Tapioca is one of those things we know about, but we don’t really know about, you know? 

We know it as a pudding flavor or as the small pearls that swirl around the bottom of bubble tea (or boba tea), but this isn’t much help for understanding what it actually is. Tapioca isn’t a flavoring, and it isn’t those little pearls – so what is it?

Tapioca is a starch made from the root of a plant scientifically named Manihot esculenta. Manihot esculenta is the formal name, but you probably know this plant as cassava, yuca, or even the tapioca plant. (We’ll be referring to it as yuca or cassava because we like both names and don’t want either to feel left out). The cassava plant originated in Brazil and is now widespread across South America, where the root itself is enjoyed as a vegetable alternative. 

For those who have traveled to places like the Dominican Republic, Puerto Rico, or Cuba, you may be familiar with “yuca” or “cassava” served as an appetizer with side sauces for dipping. After harvesting the yuca root, it can be cut into thick slices (we’re talking the combined size of about eight McDonald’s french fries), fried, and served as fries. Cassava has brown, fibrous skin with white interior flesh and is about two inches thick by eight inches long; sounds like perfect french fry material, right!?

North of the equator, tapioca starch is much more common, as seen in cooking, baking, and yes, bubble tea and pudding. So, what is tapioca? Tapioca is a starch extracted from the cassava plant, a starchy root native to tropical areas south of the border. 

Is Tapioca Good for You?

Mmm, it depends. 

Tapioca is almost pure starch; it’s almost entirely made up of carbohydrates. Tapioca contains a negligible amount of fat, protein, and fiber and similarly has less than 0.1% of any significant micronutrients. Further, tapioca flour finds itself in the “high glycemic index” category along with white wheat, whole wheat, and buckwheat flour, with a GI score of 67.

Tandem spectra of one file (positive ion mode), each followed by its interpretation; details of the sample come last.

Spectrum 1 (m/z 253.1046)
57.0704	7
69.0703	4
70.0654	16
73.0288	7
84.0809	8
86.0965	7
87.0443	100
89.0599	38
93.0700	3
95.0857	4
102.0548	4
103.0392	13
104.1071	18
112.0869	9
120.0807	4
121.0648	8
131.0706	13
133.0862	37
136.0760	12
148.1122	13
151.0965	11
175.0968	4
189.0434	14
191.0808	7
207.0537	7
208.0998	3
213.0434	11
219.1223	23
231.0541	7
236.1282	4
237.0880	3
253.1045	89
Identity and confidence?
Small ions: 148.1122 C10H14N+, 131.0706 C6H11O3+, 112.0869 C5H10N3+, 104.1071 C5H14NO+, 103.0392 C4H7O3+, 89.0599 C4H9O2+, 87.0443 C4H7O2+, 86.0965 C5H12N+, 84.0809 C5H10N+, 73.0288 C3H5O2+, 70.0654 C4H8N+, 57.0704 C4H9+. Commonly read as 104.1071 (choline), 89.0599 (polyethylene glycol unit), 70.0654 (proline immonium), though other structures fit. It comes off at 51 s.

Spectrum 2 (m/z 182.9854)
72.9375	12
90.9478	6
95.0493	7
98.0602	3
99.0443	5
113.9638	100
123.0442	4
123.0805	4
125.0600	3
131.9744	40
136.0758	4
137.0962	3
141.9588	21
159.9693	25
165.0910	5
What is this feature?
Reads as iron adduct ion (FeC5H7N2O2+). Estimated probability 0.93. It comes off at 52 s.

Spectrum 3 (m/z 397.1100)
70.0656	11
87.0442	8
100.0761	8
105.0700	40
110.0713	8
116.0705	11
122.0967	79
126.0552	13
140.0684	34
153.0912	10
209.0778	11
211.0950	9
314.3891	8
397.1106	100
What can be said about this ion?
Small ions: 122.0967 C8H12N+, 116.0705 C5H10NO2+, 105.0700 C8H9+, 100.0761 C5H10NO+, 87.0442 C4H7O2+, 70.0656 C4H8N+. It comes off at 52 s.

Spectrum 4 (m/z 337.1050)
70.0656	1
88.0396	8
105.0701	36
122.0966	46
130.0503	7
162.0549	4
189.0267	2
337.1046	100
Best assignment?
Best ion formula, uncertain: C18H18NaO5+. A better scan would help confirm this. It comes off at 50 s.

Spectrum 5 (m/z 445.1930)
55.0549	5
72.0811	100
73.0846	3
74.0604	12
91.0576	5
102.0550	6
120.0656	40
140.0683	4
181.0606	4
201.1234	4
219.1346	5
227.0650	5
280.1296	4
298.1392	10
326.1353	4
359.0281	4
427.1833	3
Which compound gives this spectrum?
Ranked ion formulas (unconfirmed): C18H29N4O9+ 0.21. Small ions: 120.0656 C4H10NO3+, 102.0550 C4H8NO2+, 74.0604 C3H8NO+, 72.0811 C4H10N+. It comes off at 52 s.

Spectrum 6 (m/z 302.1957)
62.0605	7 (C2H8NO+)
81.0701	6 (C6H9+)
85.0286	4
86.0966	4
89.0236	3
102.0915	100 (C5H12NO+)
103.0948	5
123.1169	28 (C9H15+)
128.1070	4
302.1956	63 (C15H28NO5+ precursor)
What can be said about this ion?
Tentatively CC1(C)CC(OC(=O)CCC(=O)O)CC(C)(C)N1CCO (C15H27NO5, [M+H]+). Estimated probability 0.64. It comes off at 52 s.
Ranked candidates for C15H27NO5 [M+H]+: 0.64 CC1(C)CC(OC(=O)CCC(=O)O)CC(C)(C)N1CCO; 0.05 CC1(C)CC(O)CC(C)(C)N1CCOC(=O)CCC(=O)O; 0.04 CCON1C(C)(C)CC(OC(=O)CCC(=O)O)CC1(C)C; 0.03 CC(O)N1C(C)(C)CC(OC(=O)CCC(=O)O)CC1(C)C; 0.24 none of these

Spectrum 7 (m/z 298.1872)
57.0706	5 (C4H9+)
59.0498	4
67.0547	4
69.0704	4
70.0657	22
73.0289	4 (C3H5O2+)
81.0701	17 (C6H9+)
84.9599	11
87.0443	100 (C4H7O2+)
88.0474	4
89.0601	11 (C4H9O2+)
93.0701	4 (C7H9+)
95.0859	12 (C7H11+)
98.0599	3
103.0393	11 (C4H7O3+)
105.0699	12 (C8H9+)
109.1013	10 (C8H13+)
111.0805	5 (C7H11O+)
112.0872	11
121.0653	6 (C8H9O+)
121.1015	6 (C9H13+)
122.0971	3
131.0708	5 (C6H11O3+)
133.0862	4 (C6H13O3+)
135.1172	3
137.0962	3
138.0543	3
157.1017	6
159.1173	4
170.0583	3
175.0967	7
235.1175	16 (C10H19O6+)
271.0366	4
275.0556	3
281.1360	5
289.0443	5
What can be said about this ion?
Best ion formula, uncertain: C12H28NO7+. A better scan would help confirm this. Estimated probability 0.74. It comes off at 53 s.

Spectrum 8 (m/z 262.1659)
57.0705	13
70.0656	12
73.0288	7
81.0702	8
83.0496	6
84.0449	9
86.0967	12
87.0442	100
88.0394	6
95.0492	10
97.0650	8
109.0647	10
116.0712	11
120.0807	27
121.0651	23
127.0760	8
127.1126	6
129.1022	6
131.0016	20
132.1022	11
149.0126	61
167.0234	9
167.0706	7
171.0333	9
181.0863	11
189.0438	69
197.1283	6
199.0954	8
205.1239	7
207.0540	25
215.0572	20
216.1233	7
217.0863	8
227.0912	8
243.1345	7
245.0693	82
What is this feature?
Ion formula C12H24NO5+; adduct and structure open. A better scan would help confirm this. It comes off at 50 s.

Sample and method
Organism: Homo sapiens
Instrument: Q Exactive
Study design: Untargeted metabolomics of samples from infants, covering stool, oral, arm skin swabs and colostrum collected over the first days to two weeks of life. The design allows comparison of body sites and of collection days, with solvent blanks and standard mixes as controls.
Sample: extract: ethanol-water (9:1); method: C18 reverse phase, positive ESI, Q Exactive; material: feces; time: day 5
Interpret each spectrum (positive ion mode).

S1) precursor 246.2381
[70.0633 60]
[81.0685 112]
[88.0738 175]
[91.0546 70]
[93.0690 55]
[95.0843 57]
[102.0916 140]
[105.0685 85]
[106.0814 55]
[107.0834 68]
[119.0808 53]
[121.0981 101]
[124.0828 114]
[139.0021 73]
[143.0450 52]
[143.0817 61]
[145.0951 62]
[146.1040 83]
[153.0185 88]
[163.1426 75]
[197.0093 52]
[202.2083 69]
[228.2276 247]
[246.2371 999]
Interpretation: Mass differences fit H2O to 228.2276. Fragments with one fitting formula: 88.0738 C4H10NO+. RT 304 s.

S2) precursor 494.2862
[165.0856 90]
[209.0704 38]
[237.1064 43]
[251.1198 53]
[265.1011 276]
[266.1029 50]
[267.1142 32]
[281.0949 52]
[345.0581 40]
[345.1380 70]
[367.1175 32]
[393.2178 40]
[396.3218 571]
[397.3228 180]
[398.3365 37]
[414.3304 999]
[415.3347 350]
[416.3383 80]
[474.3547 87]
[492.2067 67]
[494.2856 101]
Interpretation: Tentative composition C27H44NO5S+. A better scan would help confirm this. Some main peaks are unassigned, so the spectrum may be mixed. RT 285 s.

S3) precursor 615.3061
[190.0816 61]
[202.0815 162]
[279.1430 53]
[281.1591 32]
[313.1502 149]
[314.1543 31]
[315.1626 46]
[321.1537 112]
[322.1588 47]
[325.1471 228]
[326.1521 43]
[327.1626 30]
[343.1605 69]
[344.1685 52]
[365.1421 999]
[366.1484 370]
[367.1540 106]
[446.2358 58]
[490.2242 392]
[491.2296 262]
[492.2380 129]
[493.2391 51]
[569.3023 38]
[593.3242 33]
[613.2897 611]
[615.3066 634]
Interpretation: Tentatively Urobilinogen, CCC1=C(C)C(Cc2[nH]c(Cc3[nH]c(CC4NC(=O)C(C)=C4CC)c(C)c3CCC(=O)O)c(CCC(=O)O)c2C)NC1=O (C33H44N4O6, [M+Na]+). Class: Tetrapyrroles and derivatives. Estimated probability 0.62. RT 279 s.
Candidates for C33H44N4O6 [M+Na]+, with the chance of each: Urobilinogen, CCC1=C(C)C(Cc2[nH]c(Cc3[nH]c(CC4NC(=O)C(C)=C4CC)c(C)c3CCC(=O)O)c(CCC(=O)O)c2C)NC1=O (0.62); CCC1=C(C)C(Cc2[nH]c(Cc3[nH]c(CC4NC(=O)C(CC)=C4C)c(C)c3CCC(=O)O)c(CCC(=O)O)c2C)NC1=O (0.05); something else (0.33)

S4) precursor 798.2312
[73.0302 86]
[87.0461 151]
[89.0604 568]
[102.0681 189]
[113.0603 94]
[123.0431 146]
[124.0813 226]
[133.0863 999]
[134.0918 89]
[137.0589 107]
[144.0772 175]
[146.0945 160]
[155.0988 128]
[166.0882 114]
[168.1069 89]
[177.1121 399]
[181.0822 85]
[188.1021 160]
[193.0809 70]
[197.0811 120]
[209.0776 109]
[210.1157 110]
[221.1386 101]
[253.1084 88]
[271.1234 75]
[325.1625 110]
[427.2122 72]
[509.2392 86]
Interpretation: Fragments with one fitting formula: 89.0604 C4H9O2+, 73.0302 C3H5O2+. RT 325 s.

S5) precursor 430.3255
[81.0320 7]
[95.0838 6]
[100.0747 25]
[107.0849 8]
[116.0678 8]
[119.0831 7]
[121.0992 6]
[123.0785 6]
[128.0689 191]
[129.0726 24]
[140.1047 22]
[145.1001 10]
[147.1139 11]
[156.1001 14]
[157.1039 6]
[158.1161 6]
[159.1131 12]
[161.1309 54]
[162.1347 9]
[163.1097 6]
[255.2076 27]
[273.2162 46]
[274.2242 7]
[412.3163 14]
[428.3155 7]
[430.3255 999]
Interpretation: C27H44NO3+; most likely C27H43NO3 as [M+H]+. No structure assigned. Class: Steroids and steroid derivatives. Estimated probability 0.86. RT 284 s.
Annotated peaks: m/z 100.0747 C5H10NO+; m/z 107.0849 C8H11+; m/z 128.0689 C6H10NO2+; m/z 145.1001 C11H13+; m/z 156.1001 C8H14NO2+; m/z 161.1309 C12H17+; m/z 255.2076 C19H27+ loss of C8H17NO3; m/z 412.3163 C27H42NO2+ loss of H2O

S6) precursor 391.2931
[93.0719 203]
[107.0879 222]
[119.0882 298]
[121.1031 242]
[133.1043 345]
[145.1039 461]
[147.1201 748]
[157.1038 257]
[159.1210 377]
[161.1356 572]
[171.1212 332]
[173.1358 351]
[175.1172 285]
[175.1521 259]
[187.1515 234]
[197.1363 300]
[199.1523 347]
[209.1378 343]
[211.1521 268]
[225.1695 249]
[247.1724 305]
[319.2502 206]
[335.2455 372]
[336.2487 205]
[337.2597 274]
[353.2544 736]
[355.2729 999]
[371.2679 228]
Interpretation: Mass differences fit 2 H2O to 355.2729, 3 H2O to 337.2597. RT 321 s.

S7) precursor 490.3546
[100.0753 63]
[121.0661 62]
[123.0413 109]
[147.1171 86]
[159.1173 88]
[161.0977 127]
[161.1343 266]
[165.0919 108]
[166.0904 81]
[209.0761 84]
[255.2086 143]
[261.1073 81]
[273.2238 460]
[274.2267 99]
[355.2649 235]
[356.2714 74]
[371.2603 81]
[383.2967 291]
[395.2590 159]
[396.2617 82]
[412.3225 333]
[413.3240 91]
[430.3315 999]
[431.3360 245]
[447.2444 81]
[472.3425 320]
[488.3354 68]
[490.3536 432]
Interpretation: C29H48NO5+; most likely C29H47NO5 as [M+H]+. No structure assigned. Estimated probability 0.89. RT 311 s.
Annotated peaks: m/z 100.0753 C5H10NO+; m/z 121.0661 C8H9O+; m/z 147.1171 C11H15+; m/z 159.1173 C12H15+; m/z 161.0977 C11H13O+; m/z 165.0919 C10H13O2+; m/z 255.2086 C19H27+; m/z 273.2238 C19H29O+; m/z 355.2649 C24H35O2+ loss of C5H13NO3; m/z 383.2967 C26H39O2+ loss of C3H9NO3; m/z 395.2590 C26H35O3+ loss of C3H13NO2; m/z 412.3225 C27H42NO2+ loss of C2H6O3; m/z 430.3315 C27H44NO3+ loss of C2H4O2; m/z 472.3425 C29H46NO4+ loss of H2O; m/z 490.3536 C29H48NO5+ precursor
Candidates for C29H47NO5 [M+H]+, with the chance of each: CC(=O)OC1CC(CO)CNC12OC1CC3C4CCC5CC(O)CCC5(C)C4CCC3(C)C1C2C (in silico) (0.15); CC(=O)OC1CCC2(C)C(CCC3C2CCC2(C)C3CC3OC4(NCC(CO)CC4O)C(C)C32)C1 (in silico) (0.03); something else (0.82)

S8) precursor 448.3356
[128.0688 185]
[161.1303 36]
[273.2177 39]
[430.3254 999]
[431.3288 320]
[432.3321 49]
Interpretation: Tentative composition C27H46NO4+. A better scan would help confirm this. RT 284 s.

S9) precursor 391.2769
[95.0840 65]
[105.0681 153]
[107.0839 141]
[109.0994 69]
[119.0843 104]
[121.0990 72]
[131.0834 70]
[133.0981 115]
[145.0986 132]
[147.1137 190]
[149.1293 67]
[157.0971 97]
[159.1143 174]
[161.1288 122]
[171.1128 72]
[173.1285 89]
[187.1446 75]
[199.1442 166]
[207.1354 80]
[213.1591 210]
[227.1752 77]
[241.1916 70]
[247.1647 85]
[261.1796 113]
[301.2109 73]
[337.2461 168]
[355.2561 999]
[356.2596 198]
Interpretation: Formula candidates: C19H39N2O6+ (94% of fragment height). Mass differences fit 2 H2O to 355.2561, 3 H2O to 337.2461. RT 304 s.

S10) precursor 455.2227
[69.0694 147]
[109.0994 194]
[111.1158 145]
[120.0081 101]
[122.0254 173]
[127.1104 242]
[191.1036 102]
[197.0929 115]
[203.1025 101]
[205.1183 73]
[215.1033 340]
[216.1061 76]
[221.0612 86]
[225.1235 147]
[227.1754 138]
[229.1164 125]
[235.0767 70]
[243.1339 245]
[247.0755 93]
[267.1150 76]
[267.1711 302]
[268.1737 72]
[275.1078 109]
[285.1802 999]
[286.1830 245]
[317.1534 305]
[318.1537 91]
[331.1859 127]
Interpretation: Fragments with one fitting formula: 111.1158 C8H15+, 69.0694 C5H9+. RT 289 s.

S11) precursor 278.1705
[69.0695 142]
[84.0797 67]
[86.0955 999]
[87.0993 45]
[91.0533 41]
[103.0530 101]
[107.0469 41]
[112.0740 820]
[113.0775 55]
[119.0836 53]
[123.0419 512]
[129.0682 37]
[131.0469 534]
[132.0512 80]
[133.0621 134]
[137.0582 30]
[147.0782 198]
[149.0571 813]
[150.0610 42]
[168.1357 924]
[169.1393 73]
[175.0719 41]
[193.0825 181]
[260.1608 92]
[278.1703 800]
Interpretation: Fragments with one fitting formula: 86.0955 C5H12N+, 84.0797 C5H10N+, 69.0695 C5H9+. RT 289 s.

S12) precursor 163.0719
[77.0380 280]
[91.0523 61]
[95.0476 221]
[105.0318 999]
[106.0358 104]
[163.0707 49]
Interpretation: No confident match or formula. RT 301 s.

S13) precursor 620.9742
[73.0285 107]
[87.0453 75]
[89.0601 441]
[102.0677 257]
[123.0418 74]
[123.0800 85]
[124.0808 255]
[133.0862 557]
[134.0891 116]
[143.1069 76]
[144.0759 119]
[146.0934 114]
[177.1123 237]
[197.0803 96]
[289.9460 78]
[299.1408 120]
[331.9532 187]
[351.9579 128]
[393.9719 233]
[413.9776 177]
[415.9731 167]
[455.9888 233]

The most significant selling point for tapioca is that it’s gluten-free, making tapioca flour a staple in gluten-free cooking and baking. For those sensitive or allergic to wheat, grains, and gluten, tapioca is one of the best alternatives for wheat or corn-based products. 

Let’s talk bubble tea for a moment – one cup of tapioca pearls packs in almost 550 calories and 135 grams of carbohydrates. The amount of sugar is likely just as high, depending on how the pearls were sweetened during production. So, bubble tea is a super sweet and delicious treat, but it’s probably best to enjoy in moderation. 

Besides being gluten-free, tapioca is essentially “empty calories” and nutritionally inferior to most other grains and flours. Oh! Cassava flour and tapioca flour are not the same things – we’re about to explain.  

It Comes in Different Forms

Tapioca starch comes in flour, flakes, and pearl form. 

Tapioca flour is made from the crushed and milled pulp of the cassava root. Now listen closely; cassava flour also originates from the cassava plant, but tapioca flour and cassava flour are not the same. 

Tapioca flour is made from the plant’s starchy pulp, whereas cassava flour incorporates its whole root. We see the difference in cassava flour carrying a mild, nutty taste and being much more nutritionally dense. 

Tapioca flakes are small granules of tapioca starch often used as a thickening agent in dishes like pies, soups, and stews. 

Tapioca pearls – its most popular form – are made by mixing tapioca flour in boiling water until a kneadable, dough-like consistency is achieved. The dough is then rolled and cut to into small, spherical shapes resembling pearls. The result is jelly-like “pearls,” typically lacking flavor, that can be produced in various colors and sweetened to different extents.